The employee mission statemeni. A tool for improving individual and organizational performance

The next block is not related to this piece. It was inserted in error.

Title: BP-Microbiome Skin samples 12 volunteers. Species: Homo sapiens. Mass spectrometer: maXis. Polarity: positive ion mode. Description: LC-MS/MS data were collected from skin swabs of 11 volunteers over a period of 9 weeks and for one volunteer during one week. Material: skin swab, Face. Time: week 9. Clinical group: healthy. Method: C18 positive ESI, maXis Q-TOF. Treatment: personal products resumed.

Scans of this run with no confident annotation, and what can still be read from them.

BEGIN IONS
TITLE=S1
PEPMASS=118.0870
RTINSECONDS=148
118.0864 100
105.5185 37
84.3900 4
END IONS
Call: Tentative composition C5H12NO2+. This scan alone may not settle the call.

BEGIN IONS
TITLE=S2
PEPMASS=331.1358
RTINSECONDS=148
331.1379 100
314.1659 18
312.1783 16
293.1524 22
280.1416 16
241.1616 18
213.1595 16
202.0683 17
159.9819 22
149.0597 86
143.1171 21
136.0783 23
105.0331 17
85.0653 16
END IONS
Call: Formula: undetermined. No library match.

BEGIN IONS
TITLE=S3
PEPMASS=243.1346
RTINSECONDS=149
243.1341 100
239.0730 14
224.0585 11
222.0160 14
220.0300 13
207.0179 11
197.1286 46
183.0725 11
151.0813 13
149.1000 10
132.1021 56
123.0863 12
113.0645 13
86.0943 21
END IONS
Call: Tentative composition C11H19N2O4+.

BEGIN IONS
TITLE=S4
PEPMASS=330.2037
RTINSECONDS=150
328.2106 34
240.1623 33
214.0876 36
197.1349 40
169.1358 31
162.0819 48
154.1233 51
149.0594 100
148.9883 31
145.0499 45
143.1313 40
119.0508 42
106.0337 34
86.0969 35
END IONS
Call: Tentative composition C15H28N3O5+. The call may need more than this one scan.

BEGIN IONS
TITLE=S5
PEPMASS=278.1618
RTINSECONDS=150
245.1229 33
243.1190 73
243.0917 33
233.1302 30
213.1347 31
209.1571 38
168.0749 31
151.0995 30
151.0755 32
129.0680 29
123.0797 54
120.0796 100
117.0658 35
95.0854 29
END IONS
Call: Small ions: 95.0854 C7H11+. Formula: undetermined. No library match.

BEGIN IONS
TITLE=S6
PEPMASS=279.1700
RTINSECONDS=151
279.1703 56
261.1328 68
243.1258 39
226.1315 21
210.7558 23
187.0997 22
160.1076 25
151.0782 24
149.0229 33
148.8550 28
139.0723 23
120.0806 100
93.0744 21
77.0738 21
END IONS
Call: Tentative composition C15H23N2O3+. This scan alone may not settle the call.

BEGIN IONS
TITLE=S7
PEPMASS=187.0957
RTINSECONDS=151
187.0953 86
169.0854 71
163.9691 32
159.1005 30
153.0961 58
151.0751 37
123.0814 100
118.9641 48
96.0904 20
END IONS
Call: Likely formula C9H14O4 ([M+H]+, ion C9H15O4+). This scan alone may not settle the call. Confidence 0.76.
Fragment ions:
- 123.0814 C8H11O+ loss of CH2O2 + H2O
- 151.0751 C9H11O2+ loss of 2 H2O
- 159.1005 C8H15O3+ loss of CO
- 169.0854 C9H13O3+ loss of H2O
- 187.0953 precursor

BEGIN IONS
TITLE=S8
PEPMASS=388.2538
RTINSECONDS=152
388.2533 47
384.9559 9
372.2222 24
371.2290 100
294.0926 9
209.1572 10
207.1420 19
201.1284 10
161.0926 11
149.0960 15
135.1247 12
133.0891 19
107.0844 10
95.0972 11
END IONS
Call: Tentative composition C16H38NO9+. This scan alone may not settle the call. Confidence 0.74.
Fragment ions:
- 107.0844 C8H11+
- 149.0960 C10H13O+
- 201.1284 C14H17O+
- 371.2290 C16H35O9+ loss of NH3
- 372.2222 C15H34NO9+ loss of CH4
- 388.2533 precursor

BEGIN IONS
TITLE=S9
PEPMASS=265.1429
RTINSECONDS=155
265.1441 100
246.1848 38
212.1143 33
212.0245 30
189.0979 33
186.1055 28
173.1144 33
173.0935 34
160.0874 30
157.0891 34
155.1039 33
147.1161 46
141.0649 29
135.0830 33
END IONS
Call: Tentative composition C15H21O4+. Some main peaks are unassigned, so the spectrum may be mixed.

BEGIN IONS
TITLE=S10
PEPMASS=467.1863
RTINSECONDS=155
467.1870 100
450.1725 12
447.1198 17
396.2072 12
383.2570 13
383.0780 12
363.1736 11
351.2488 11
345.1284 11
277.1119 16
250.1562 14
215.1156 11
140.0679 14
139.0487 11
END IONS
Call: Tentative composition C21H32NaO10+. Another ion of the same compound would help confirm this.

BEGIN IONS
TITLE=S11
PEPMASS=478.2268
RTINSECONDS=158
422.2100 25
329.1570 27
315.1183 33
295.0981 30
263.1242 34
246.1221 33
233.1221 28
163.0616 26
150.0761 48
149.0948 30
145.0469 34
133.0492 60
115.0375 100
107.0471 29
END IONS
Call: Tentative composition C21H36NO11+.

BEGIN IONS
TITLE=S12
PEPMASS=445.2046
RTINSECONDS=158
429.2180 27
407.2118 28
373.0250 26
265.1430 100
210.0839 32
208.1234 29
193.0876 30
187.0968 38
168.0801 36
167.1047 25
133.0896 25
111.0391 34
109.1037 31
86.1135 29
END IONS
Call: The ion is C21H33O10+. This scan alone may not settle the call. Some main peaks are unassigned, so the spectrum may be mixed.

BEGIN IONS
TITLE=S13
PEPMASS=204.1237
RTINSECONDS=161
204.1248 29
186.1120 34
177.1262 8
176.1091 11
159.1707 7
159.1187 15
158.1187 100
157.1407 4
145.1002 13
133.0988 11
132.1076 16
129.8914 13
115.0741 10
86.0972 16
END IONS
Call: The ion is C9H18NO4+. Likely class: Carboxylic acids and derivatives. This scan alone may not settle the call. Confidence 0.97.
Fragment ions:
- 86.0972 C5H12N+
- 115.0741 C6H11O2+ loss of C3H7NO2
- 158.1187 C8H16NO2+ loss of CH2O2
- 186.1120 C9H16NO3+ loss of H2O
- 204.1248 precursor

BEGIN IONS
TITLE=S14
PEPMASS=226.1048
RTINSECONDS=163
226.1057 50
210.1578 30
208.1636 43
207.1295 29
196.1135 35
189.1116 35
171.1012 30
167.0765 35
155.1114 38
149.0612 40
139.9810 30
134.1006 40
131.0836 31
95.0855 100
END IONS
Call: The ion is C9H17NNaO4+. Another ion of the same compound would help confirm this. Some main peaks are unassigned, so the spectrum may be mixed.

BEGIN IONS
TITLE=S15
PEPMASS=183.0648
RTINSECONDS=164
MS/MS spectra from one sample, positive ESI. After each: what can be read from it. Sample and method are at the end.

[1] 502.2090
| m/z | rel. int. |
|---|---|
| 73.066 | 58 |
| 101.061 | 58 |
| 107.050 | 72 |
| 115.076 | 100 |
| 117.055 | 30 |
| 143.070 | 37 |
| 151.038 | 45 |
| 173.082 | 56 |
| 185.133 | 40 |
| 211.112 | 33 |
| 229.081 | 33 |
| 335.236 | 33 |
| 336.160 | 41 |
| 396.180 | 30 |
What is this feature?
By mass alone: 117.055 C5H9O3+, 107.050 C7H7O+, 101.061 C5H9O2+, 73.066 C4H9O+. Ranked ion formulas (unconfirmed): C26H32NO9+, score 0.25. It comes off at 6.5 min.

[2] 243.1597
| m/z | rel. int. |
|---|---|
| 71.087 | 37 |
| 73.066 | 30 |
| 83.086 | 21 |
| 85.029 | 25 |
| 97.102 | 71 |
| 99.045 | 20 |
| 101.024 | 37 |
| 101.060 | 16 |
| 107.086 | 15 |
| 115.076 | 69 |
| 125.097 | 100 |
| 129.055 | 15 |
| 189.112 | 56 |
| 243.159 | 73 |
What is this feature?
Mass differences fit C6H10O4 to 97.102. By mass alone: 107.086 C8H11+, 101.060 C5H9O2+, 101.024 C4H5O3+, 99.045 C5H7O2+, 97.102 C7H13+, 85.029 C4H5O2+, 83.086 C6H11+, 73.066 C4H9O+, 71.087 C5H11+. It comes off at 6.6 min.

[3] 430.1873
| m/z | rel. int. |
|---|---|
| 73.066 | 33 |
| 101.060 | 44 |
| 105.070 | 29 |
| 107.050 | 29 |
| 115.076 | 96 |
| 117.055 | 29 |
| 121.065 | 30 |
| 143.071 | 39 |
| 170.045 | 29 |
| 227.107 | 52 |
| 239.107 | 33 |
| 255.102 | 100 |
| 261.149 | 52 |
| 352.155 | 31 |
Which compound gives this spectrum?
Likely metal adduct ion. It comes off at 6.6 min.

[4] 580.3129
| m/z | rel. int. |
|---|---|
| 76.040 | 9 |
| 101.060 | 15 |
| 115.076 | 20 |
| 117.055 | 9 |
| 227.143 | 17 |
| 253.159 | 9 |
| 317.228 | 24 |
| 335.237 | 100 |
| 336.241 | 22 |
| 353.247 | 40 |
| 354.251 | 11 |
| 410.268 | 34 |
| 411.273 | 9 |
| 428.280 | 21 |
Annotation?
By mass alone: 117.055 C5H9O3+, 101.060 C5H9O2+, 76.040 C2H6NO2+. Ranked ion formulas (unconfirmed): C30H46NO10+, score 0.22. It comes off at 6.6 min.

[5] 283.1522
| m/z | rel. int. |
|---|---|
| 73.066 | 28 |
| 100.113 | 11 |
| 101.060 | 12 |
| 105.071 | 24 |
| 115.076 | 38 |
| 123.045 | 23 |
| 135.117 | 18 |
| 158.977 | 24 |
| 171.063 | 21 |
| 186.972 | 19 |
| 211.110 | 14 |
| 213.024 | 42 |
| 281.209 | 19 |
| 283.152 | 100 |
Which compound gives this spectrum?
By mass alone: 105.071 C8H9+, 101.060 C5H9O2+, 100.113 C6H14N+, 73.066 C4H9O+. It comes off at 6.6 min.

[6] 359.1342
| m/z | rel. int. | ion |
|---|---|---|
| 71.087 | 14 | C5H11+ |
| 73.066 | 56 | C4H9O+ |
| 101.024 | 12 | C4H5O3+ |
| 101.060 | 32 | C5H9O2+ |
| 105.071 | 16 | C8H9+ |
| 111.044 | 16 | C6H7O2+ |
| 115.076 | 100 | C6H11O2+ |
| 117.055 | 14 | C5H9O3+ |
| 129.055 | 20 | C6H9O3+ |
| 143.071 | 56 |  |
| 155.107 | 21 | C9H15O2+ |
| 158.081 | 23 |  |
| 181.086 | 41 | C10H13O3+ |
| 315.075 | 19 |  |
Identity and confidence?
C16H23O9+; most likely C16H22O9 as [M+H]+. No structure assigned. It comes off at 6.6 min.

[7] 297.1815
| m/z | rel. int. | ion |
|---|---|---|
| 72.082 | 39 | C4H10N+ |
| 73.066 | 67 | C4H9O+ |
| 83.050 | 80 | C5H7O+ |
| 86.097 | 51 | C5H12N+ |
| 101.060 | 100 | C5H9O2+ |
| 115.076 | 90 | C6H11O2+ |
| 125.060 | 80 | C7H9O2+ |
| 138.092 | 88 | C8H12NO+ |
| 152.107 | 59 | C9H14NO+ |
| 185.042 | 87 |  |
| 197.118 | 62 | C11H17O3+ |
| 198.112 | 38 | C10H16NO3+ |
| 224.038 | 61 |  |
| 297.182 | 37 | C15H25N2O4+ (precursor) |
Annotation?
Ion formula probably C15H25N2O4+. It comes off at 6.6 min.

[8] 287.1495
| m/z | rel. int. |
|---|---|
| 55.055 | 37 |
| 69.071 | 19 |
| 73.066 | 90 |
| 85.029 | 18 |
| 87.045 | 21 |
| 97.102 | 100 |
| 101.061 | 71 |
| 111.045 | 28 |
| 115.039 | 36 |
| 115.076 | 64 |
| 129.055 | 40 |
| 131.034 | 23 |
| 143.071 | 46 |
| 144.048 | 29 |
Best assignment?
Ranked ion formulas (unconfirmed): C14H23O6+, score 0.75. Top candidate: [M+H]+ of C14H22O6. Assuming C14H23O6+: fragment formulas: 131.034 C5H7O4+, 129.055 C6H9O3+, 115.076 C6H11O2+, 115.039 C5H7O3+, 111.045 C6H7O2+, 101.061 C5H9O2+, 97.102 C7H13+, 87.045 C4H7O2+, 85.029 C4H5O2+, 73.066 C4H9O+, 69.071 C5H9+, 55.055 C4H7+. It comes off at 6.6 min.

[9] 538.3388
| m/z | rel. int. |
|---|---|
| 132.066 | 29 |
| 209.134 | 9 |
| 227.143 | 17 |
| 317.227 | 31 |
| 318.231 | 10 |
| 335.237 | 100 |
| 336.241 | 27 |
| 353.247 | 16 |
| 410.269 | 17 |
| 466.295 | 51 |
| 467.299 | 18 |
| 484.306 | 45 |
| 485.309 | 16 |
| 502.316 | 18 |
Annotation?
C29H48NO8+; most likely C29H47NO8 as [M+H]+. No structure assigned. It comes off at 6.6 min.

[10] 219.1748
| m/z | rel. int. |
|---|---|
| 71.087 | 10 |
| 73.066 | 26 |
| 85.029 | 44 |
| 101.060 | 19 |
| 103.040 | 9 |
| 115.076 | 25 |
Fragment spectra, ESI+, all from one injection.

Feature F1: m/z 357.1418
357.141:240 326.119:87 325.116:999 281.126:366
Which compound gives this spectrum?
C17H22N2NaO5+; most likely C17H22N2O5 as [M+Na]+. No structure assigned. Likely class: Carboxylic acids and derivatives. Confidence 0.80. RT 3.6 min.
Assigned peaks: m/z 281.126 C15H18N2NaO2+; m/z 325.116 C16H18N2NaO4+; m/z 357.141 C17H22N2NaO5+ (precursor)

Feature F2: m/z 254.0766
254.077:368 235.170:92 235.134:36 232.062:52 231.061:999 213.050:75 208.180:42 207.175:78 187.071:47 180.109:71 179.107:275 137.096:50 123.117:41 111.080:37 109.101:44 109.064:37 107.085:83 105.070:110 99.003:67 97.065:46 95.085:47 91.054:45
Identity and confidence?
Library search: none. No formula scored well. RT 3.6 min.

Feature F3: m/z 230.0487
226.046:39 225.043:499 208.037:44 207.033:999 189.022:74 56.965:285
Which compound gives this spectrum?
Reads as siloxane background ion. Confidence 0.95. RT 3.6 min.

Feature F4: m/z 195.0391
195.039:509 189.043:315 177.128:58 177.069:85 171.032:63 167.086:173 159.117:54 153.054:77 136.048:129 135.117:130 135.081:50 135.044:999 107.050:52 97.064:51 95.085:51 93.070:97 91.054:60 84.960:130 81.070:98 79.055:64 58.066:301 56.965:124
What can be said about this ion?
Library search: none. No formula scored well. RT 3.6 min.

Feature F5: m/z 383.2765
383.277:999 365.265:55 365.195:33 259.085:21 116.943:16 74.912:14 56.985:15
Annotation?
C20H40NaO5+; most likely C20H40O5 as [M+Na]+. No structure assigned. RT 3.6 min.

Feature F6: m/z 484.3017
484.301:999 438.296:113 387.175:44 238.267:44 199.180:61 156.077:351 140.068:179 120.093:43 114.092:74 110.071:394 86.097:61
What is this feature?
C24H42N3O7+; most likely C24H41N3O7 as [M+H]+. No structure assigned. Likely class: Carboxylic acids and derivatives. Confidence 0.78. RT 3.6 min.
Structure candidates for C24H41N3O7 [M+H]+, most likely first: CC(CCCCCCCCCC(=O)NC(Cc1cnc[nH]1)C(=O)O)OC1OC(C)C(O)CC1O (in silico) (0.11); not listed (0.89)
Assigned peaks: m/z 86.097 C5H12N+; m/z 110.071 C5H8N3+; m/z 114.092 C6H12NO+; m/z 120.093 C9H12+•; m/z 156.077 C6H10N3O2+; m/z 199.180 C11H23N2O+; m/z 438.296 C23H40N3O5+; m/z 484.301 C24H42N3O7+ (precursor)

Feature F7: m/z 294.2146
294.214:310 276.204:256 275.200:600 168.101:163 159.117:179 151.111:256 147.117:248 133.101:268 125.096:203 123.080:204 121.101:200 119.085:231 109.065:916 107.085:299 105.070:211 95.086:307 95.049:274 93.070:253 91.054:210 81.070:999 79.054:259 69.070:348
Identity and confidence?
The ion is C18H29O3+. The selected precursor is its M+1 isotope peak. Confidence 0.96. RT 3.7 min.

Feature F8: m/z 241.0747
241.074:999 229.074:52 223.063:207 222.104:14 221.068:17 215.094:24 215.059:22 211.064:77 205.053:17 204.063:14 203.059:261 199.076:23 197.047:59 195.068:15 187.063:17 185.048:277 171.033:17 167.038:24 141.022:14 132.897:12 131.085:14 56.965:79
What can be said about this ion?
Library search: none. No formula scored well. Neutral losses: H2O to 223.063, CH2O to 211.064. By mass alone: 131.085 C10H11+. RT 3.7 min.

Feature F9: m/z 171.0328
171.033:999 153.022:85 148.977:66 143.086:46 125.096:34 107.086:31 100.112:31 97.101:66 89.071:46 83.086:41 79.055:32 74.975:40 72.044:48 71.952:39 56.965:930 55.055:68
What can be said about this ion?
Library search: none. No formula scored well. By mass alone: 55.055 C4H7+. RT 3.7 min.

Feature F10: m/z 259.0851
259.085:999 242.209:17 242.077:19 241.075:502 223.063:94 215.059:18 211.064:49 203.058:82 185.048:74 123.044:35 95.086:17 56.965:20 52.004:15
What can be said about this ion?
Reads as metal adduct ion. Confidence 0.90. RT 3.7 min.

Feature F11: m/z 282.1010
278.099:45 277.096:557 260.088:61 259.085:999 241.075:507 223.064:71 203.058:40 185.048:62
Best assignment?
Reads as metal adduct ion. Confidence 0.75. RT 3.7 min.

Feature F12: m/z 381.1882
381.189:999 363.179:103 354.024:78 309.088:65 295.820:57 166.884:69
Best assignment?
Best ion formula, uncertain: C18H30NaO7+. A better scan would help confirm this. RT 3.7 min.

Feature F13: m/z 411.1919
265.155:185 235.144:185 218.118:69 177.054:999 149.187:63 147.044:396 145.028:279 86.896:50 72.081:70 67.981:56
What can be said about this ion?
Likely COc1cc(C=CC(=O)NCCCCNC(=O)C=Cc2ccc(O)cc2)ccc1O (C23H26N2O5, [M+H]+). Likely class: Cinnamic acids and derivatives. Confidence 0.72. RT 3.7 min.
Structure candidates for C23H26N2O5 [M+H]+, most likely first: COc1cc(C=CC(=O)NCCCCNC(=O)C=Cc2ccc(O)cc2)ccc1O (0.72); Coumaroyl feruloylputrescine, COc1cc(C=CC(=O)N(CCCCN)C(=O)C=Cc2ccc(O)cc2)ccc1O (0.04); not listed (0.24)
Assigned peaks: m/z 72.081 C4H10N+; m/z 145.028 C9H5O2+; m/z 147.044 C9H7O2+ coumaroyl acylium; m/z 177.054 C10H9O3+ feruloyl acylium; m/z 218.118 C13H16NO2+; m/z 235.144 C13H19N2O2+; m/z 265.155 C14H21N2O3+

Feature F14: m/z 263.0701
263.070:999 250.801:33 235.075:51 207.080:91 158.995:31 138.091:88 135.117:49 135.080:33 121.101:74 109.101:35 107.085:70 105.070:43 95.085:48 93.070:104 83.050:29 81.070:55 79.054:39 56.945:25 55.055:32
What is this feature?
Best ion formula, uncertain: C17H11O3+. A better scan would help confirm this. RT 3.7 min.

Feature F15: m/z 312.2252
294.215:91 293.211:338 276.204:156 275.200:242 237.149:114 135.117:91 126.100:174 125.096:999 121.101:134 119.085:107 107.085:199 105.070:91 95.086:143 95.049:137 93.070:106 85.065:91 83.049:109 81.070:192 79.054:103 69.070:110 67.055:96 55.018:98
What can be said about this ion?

• Published on

  • View

  • Download

Embed Size (px)